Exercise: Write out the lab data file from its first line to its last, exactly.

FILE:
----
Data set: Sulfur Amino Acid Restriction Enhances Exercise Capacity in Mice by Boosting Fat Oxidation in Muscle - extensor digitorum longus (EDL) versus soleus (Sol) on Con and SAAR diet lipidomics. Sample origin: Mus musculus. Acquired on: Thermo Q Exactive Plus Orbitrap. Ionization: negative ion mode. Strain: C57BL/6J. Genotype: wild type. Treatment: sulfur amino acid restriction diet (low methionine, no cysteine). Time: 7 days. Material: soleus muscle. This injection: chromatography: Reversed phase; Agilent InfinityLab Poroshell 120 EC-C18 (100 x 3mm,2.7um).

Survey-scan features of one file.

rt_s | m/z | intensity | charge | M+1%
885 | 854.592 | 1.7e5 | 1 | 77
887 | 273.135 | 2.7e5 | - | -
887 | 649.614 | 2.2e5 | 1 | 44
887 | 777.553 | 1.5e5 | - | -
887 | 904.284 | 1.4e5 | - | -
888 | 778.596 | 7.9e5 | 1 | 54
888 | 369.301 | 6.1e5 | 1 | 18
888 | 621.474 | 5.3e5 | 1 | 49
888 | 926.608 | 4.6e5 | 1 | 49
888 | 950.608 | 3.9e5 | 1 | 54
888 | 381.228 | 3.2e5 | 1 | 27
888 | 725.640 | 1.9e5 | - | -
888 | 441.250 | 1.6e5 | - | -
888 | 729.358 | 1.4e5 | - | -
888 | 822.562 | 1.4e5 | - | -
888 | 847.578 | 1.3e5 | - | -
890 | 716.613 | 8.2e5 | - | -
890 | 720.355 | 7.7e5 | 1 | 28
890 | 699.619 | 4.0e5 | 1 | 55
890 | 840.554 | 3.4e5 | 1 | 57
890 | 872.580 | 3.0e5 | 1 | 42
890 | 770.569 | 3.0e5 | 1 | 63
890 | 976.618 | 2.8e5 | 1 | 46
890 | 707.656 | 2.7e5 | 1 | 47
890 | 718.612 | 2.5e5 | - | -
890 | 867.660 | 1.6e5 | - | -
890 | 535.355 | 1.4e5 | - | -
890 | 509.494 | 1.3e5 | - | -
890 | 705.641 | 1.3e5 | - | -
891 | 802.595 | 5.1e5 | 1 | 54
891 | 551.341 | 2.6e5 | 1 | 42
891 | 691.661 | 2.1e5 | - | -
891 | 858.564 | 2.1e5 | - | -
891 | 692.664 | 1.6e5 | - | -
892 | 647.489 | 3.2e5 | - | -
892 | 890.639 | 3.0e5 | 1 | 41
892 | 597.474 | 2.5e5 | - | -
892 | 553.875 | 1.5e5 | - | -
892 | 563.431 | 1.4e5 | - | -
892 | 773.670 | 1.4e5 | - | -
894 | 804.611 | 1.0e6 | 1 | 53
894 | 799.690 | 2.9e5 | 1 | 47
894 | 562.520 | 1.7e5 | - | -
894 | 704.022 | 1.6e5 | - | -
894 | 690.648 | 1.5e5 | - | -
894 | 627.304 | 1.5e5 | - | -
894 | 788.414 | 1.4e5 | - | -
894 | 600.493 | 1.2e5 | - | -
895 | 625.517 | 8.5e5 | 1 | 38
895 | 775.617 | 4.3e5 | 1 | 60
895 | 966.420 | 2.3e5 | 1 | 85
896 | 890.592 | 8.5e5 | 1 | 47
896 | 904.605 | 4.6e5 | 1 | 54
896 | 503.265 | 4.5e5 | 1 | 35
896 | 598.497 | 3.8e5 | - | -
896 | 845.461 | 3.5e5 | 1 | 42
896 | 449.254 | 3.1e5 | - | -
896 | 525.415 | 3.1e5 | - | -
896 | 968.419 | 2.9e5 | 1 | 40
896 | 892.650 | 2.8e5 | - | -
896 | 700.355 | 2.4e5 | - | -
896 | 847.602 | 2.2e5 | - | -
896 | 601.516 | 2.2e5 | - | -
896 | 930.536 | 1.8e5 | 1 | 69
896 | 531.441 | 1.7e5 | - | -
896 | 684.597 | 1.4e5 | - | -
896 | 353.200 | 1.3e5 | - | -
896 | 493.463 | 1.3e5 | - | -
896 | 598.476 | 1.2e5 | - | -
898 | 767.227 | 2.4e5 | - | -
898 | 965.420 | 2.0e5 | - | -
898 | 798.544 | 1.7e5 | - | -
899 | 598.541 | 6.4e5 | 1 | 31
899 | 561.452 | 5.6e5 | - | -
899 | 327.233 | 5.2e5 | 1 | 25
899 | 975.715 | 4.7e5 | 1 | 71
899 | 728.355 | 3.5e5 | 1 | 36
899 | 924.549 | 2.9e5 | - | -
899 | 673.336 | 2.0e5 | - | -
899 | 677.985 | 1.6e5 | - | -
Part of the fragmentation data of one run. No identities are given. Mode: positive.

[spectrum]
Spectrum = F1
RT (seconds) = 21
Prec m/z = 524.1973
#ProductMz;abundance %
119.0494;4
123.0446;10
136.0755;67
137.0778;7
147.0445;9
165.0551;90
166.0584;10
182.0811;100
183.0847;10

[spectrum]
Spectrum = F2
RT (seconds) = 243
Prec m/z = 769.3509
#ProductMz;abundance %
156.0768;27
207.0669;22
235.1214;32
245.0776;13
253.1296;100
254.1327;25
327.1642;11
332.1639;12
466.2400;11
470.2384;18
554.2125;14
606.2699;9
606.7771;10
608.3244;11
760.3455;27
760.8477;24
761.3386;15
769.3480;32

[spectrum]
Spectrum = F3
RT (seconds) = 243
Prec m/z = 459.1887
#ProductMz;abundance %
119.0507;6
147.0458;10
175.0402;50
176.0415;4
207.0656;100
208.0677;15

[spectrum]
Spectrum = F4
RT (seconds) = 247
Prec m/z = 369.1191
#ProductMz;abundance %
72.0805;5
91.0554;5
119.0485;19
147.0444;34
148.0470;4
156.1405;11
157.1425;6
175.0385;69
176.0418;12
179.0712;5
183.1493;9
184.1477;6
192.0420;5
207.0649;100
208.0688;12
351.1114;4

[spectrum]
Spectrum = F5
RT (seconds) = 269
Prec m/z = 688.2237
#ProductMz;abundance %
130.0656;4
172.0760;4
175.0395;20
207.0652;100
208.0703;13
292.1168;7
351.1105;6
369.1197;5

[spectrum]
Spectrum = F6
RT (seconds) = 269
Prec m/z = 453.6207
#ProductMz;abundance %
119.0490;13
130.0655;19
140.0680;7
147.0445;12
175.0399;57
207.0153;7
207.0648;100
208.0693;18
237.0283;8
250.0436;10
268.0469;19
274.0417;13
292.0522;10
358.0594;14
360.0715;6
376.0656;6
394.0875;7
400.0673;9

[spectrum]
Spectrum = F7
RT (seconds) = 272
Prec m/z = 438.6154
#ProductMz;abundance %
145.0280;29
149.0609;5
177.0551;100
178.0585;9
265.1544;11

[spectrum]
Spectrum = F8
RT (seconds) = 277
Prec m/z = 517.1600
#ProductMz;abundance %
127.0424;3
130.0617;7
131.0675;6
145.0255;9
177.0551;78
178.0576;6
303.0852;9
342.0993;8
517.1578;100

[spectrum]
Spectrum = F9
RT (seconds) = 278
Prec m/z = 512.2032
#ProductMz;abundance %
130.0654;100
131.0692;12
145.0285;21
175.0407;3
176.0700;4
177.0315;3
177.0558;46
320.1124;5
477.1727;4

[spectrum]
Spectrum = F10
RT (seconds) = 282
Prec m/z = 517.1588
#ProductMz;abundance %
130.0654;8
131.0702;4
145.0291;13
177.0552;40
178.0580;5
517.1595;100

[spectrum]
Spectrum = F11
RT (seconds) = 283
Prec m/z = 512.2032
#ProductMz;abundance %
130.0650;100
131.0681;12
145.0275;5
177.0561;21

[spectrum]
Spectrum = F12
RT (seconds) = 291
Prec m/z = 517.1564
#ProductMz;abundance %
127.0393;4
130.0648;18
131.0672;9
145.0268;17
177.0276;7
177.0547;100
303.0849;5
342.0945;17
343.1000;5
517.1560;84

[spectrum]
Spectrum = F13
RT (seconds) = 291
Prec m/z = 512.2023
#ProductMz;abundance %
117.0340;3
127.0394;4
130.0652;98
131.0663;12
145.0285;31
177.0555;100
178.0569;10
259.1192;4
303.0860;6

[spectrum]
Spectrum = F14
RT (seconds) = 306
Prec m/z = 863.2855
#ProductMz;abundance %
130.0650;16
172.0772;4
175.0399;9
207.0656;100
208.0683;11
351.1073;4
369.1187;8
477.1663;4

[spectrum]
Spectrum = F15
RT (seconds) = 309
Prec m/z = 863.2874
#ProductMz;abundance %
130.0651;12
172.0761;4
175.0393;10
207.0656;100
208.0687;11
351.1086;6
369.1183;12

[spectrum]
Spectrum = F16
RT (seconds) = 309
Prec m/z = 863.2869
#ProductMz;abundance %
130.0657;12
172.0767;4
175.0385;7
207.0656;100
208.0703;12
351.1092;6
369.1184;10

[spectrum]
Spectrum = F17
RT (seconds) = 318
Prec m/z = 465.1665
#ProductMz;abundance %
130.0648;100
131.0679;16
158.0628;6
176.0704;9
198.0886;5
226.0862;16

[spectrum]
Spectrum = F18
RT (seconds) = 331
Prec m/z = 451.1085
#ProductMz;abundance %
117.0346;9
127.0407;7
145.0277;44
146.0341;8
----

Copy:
Data set: Sulfur Amino Acid Restriction Enhances Exercise Capacity in Mice by Boosting Fat Oxidation in Muscle - extensor digitorum longus (EDL) versus soleus (Sol) on Con and SAAR diet lipidomics. Sample origin: Mus musculus. Acquired on: Thermo Q Exactive Plus Orbitrap. Ionization: negative ion mode. Strain: C57BL/6J. Genotype: wild type. Treatment: sulfur amino acid restriction diet (low methionine, no cysteine). Time: 7 days. Material: soleus muscle. This injection: chromatography: Reversed phase; Agilent InfinityLab Poroshell 120 EC-C18 (100 x 3mm,2.7um).

Survey-scan features of one file.

rt_s | m/z | intensity | charge | M+1%
885 | 854.592 | 1.7e5 | 1 | 77
887 | 273.135 | 2.7e5 | - | -
887 | 649.614 | 2.2e5 | 1 | 44
887 | 777.553 | 1.5e5 | - | -
887 | 904.284 | 1.4e5 | - | -
888 | 778.596 | 7.9e5 | 1 | 54
888 | 369.301 | 6.1e5 | 1 | 18
888 | 621.474 | 5.3e5 | 1 | 49
888 | 926.608 | 4.6e5 | 1 | 49
888 | 950.608 | 3.9e5 | 1 | 54
888 | 381.228 | 3.2e5 | 1 | 27
888 | 725.640 | 1.9e5 | - | -
888 | 441.250 | 1.6e5 | - | -
888 | 729.358 | 1.4e5 | - | -
888 | 822.562 | 1.4e5 | - | -
888 | 847.578 | 1.3e5 | - | -
890 | 716.613 | 8.2e5 | - | -
890 | 720.355 | 7.7e5 | 1 | 28
890 | 699.619 | 4.0e5 | 1 | 55
890 | 840.554 | 3.4e5 | 1 | 57
890 | 872.580 | 3.0e5 | 1 | 42
890 | 770.569 | 3.0e5 | 1 | 63
890 | 976.618 | 2.8e5 | 1 | 46
890 | 707.656 | 2.7e5 | 1 | 47
890 | 718.612 | 2.5e5 | - | -
890 | 867.660 | 1.6e5 | - | -
890 | 535.355 | 1.4e5 | - | -
890 | 509.494 | 1.3e5 | - | -
890 | 705.641 | 1.3e5 | - | -
891 | 802.595 | 5.1e5 | 1 | 54
891 | 551.341 | 2.6e5 | 1 | 42
891 | 691.661 | 2.1e5 | - | -
891 | 858.564 | 2.1e5 | - | -
891 | 692.664 | 1.6e5 | - | -
892 | 647.489 | 3.2e5 | - | -
892 | 890.639 | 3.0e5 | 1 | 41
892 | 597.474 | 2.5e5 | - | -
892 | 553.875 | 1.5e5 | - | -
892 | 563.431 | 1.4e5 | - | -
892 | 773.670 | 1.4e5 | - | -
894 | 804.611 | 1.0e6 | 1 | 53
894 | 799.690 | 2.9e5 | 1 | 47
894 | 562.520 | 1.7e5 | - | -
894 | 704.022 | 1.6e5 | - | -
894 | 690.648 | 1.5e5 | - | -
894 | 627.304 | 1.5e5 | - | -
894 | 788.414 | 1.4e5 | - | -
894 | 600.493 | 1.2e5 | - | -
895 | 625.517 | 8.5e5 | 1 | 38
895 | 775.617 | 4.3e5 | 1 | 60
895 | 966.420 | 2.3e5 | 1 | 85
896 | 890.592 | 8.5e5 | 1 | 47
896 | 904.605 | 4.6e5 | 1 | 54
896 | 503.265 | 4.5e5 | 1 | 35
896 | 598.497 | 3.8e5 | - | -
896 | 845.461 | 3.5e5 | 1 | 42
896 | 449.254 | 3.1e5 | - | -
896 | 525.415 | 3.1e5 | - | -
896 | 968.419 | 2.9e5 | 1 | 40
896 | 892.650 | 2.8e5 | - | -
896 | 700.355 | 2.4e5 | - | -
896 | 847.602 | 2.2e5 | - | -
896 | 601.516 | 2.2e5 | - | -
896 | 930.536 | 1.8e5 | 1 | 69
896 | 531.441 | 1.7e5 | - | -
896 | 684.597 | 1.4e5 | - | -
896 | 353.200 | 1.3e5 | - | -
896 | 493.463 | 1.3e5 | - | -
896 | 598.476 | 1.2e5 | - | -
898 | 767.227 | 2.4e5 | - | -
898 | 965.420 | 2.0e5 | - | -
898 | 798.544 | 1.7e5 | - | -
899 | 598.541 | 6.4e5 | 1 | 31
899 | 561.452 | 5.6e5 | - | -
899 | 327.233 | 5.2e5 | 1 | 25
899 | 975.715 | 4.7e5 | 1 | 71
899 | 728.355 | 3.5e5 | 1 | 36
899 | 924.549 | 2.9e5 | - | -
899 | 673.336 | 2.0e5 | - | -
899 | 677.985 | 1.6e5 | - | -
Part of the fragmentation data of one run. No identities are given. Mode: positive.

[spectrum]
Spectrum = F1
RT (seconds) = 21
Prec m/z = 524.1973
#ProductMz;abundance %
119.0494;4
123.0446;10
136.0755;67
137.0778;7
147.0445;9
165.0551;90
166.0584;10
182.0811;100
183.0847;10

[spectrum]
Spectrum = F2
RT (seconds) = 243
Prec m/z = 769.3509
#ProductMz;abundance %
156.0768;27
207.0669;22
235.1214;32
245.0776;13
253.1296;100
254.1327;25
327.1642;11
332.1639;12
466.2400;11
470.2384;18
554.2125;14
606.2699;9
606.7771;10
608.3244;11
760.3455;27
760.8477;24
761.3386;15
769.3480;32

[spectrum]
Spectrum = F3
RT (seconds) = 243
Prec m/z = 459.1887
#ProductMz;abundance %
119.0507;6
147.0458;10
175.0402;50
176.0415;4
207.0656;100
208.0677;15

[spectrum]
Spectrum = F4
RT (seconds) = 247
Prec m/z = 369.1191
#ProductMz;abundance %
72.0805;5
91.0554;5
119.0485;19
147.0444;34
148.0470;4
156.1405;11
157.1425;6
175.0385;69
176.0418;12
179.0712;5
183.1493;9
184.1477;6
192.0420;5
207.0649;100
208.0688;12
351.1114;4

[spectrum]
Spectrum = F5
RT (seconds) = 269
Prec m/z = 688.2237
#ProductMz;abundance %
130.0656;4
172.0760;4
175.0395;20
207.0652;100
208.0703;13
292.1168;7
351.1105;6
369.1197;5

[spectrum]
Spectrum = F6
RT (seconds) = 269
Prec m/z = 453.6207
#ProductMz;abundance %
119.0490;13
130.0655;19
140.0680;7
147.0445;12
175.0399;57
207.0153;7
207.0648;100
208.0693;18
237.0283;8
250.0436;10
268.0469;19
274.0417;13
292.0522;10
358.0594;14
360.0715;6
376.0656;6
394.0875;7
400.0673;9

[spectrum]
Spectrum = F7
RT (seconds) = 272
Prec m/z = 438.6154
#ProductMz;abundance %
145.0280;29
149.0609;5
177.0551;100
178.0585;9
265.1544;11

[spectrum]
Spectrum = F8
RT (seconds) = 277
Prec m/z = 517.1600
#ProductMz;abundance %
127.0424;3
130.0617;7
131.0675;6
145.0255;9
177.0551;78
178.0576;6
303.0852;9
342.0993;8
517.1578;100

[spectrum]
Spectrum = F9
RT (seconds) = 278
Prec m/z = 512.2032
#ProductMz;abundance %
130.0654;100
131.0692;12
145.0285;21
175.0407;3
176.0700;4
177.0315;3
177.0558;46
320.1124;5
477.1727;4

[spectrum]
Spectrum = F10
RT (seconds) = 282
Prec m/z = 517.1588
#ProductMz;abundance %
130.0654;8
131.0702;4
145.0291;13
177.0552;40
178.0580;5
517.1595;100

[spectrum]
Spectrum = F11
RT (seconds) = 283
Prec m/z = 512.2032
#ProductMz;abundance %
130.0650;100
131.0681;12
145.0275;5
177.0561;21

[spectrum]
Spectrum = F12
RT (seconds) = 291
Prec m/z = 517.1564
#ProductMz;abundance %
127.0393;4
130.0648;18
131.0672;9
145.0268;17
177.0276;7
177.0547;100
303.0849;5
342.0945;17
343.1000;5
517.1560;84

[spectrum]
Spectrum = F13
RT (seconds) = 291
Prec m/z = 512.2023
#ProductMz;abundance %
117.0340;3
127.0394;4
130.0652;98
131.0663;12
145.0285;31
177.0555;100
178.0569;10
259.1192;4
303.0860;6

[spectrum]
Spectrum = F14
RT (seconds) = 306
Prec m/z = 863.2855
#ProductMz;abundance %
130.0650;16
172.0772;4
175.0399;9
207.0656;100
208.0683;11
351.1073;4
369.1187;8
477.1663;4

[spectrum]
Spectrum = F15
RT (seconds) = 309
Prec m/z = 863.2874
#ProductMz;abundance %
130.0651;12
172.0761;4
175.0393;10
207.0656;100
208.0687;11
351.1086;6
369.1183;12

[spectrum]
Spectrum = F16
RT (seconds) = 309
Prec m/z = 863.2869
#ProductMz;abundance %
130.0657;12
172.0767;4
175.0385;7
207.0656;100
208.0703;12
351.1092;6
369.1184;10

[spectrum]
Spectrum = F17
RT (seconds) = 318
Prec m/z = 465.1665
#ProductMz;abundance %
130.0648;100
131.0679;16
158.0628;6
176.0704;9
198.0886;5
226.0862;16

[spectrum]
Spectrum = F18
RT (seconds) = 331
Prec m/z = 451.1085
#ProductMz;abundance %
117.0346;9
127.0407;7
145.0277;44
146.0341;8